Interracial or same-sex marriage: same core civil-rights issues

We’re in the midst of Gay Pride Month, and we have much to celebrate and much yet to achieve.

In May 2008, California became only the second state following Massachusetts to allow same-sex marriage. Currently, 26 states have constitutional amendments stating that marriage can only be between a man and a woman. And 43 states have statutes restricting marriage to two people of the opposite sex.

When I consider this issue, I think of Mildred Loving, the black woman who had to leave her home state of Virginia to get married to a white man. To avoid a jail term after their return and arrest, they were forced to leave the state again.

Before 1964, 17 states prohibited men and women of different races from marrying.

But the Lovings kept fighting — all the way to the Supreme Court.

And on June 12, 1967, the court ruled in their favor and outlawed miscegenation laws. The court said they had a fundamental equal protection right to marry across race.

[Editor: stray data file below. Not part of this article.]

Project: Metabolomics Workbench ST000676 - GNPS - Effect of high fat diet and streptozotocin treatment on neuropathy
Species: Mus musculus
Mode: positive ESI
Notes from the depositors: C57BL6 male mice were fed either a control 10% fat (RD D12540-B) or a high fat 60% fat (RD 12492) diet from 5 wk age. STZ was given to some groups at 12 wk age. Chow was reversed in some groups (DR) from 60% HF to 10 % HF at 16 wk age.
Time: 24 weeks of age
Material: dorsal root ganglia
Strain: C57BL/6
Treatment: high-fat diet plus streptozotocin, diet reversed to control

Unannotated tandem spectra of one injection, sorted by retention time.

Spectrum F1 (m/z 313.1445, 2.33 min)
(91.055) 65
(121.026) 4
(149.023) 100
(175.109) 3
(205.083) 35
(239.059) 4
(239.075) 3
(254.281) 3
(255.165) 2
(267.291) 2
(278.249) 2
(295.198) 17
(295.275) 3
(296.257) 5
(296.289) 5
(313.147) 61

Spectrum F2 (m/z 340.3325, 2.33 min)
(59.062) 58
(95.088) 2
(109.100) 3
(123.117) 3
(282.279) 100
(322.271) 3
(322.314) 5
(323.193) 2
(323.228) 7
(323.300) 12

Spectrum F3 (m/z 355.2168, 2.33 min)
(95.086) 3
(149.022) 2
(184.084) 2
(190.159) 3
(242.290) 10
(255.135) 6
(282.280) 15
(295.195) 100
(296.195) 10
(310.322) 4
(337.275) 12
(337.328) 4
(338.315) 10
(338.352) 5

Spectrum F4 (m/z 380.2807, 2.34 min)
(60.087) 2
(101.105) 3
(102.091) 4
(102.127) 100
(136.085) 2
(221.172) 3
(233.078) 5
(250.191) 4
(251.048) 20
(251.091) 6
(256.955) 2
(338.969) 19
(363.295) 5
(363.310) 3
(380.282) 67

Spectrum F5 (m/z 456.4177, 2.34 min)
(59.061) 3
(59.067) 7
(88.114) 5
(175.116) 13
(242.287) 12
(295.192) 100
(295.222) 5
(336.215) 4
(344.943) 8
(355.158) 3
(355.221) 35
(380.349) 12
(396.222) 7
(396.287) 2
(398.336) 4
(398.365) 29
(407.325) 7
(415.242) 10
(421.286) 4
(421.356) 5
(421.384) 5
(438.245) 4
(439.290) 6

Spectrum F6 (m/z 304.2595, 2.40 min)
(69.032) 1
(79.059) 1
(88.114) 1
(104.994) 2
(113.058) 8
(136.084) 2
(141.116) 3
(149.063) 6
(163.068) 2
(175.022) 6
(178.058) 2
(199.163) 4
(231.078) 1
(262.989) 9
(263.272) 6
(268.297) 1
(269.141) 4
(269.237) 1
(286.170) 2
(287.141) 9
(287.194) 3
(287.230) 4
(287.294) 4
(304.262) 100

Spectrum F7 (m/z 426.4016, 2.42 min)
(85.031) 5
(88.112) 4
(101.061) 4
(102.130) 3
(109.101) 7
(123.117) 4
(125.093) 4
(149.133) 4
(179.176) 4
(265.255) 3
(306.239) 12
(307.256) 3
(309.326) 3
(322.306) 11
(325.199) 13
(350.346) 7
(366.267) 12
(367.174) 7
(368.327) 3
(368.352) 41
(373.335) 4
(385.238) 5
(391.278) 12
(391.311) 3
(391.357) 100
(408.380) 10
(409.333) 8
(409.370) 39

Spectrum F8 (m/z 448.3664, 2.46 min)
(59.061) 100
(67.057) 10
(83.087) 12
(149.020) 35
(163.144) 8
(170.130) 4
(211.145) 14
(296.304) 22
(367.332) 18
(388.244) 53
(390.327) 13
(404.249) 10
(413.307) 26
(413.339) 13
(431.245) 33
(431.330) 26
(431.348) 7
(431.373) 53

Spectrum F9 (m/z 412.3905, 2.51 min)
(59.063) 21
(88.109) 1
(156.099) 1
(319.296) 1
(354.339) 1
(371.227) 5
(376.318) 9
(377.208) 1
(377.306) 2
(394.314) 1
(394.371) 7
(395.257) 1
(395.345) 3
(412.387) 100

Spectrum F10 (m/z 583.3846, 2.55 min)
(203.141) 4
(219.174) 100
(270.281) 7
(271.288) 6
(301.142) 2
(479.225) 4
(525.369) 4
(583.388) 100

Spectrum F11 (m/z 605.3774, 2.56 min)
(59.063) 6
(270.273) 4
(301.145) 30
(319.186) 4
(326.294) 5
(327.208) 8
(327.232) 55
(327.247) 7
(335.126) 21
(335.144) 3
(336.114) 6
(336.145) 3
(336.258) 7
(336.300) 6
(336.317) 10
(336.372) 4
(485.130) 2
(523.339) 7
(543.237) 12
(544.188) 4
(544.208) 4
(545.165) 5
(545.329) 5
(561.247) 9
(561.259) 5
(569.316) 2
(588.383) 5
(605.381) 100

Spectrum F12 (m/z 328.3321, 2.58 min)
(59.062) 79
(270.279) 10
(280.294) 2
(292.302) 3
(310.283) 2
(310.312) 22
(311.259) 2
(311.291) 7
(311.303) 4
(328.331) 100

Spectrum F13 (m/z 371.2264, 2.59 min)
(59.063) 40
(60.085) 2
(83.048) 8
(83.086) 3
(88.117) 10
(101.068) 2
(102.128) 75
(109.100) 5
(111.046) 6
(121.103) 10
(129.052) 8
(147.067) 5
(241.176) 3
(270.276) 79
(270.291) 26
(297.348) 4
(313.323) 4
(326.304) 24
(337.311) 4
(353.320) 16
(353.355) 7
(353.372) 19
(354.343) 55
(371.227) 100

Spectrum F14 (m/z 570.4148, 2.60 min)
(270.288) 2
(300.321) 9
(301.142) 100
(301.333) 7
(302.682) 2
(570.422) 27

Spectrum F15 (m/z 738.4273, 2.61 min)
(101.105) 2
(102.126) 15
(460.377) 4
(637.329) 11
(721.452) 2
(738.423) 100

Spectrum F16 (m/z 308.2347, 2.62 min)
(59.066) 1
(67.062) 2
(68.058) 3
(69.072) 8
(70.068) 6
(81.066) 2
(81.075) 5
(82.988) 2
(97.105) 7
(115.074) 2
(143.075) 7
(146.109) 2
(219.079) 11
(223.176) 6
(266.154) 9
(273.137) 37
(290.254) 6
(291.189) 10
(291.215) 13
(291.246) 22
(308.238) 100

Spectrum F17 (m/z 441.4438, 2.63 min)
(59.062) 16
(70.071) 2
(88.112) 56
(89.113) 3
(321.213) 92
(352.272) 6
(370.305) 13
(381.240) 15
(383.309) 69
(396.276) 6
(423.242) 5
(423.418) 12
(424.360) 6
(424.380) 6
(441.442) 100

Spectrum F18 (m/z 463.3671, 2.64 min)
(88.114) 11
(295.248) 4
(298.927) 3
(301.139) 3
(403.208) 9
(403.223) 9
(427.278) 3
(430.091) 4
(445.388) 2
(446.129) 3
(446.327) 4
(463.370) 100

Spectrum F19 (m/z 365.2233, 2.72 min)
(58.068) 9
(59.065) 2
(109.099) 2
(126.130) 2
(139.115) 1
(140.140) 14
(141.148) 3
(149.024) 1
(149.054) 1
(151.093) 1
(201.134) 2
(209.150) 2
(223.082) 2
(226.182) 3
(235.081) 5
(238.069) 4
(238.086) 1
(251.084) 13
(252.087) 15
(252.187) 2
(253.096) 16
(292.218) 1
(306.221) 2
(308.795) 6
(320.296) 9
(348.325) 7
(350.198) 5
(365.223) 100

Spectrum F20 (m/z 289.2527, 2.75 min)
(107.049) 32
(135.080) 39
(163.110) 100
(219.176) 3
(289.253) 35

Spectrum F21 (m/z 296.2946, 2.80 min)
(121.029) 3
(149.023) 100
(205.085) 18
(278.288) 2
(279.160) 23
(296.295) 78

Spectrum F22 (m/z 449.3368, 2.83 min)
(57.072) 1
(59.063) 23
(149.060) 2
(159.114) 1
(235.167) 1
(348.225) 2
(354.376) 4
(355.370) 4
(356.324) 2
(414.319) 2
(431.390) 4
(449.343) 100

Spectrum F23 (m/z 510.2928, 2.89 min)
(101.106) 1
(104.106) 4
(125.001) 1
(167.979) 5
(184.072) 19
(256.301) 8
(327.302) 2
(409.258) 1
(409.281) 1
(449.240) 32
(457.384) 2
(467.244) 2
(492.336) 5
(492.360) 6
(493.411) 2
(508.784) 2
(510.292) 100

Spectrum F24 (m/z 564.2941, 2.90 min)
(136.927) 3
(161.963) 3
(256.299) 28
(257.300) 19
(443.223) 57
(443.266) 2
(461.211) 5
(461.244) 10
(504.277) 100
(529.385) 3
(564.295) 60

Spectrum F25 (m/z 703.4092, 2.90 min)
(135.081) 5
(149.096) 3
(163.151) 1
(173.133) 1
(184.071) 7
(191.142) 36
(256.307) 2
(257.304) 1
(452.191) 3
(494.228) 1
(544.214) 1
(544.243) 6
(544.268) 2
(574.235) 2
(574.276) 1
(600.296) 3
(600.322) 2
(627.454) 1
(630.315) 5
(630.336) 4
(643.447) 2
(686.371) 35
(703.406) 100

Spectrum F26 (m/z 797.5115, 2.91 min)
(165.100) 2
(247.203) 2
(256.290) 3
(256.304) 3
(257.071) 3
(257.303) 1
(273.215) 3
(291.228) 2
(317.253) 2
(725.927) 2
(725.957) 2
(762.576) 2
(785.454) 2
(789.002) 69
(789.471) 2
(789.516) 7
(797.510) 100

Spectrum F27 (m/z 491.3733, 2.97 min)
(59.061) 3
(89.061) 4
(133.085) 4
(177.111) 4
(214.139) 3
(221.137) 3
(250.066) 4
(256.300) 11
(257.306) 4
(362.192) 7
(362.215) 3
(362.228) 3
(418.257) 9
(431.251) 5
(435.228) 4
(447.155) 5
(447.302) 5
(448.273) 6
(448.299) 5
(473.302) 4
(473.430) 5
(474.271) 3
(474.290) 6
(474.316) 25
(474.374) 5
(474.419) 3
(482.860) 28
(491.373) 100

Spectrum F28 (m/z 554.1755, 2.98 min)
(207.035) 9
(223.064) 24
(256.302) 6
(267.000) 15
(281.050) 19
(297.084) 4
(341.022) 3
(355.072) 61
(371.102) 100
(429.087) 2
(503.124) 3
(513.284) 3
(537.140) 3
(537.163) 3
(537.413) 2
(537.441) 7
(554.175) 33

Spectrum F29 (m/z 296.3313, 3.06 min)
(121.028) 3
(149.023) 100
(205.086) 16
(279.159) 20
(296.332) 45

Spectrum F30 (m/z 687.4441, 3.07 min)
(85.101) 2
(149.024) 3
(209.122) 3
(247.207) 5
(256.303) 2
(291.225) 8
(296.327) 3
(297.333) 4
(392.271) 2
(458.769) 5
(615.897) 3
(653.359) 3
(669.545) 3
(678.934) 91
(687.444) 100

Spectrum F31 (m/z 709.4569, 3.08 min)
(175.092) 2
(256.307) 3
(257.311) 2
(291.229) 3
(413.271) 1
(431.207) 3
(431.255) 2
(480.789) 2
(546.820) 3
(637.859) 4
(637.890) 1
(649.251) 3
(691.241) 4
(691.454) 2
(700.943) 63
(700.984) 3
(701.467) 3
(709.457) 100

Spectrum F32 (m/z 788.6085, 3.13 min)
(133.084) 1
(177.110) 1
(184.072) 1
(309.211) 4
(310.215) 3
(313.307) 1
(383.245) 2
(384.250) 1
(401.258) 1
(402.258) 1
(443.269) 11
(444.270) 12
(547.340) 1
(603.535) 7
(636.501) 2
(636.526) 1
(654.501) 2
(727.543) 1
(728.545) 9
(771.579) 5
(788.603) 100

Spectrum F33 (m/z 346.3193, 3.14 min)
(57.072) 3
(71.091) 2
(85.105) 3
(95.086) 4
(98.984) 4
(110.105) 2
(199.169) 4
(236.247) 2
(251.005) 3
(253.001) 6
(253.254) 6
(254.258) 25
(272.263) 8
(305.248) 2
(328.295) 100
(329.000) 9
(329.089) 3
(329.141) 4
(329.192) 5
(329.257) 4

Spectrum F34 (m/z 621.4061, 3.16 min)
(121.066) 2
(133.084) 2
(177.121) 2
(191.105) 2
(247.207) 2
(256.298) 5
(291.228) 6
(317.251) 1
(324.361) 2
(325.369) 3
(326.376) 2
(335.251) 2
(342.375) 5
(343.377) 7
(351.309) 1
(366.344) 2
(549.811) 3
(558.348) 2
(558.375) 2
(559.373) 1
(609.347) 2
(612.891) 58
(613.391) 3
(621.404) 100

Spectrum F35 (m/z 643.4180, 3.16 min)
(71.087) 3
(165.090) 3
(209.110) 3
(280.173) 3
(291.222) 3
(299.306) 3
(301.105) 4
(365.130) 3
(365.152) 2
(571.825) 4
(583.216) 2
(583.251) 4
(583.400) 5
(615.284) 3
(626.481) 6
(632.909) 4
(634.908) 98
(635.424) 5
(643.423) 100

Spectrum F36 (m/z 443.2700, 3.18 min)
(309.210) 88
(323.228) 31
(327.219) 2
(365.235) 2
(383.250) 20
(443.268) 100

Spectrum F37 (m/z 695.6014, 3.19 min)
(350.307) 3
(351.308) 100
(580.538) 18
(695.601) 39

Mildred Loving, who died this May 2, simply wanted to be able to marry the person she loved.

That’s all that gays and lesbians want, too.

Fortunately same-sex couples are no longer arrested for being together. But the fundamental right to marry eludes us in 48 states,

The prohibitions against marriage based on race and same sex are the same core civil-rights issues. It is a fundamental equal protection right.

May California and Massachusetts lead the way.

Happy Gay Pride Month.

Akilah Monifa is a lesbian of African descent and a freelance writer based in Oakland, Calif., where she lives with her partner and their two children. She writes about how race and sexual orientation intersect with politics, entertainment, and pop culture. She can be reached at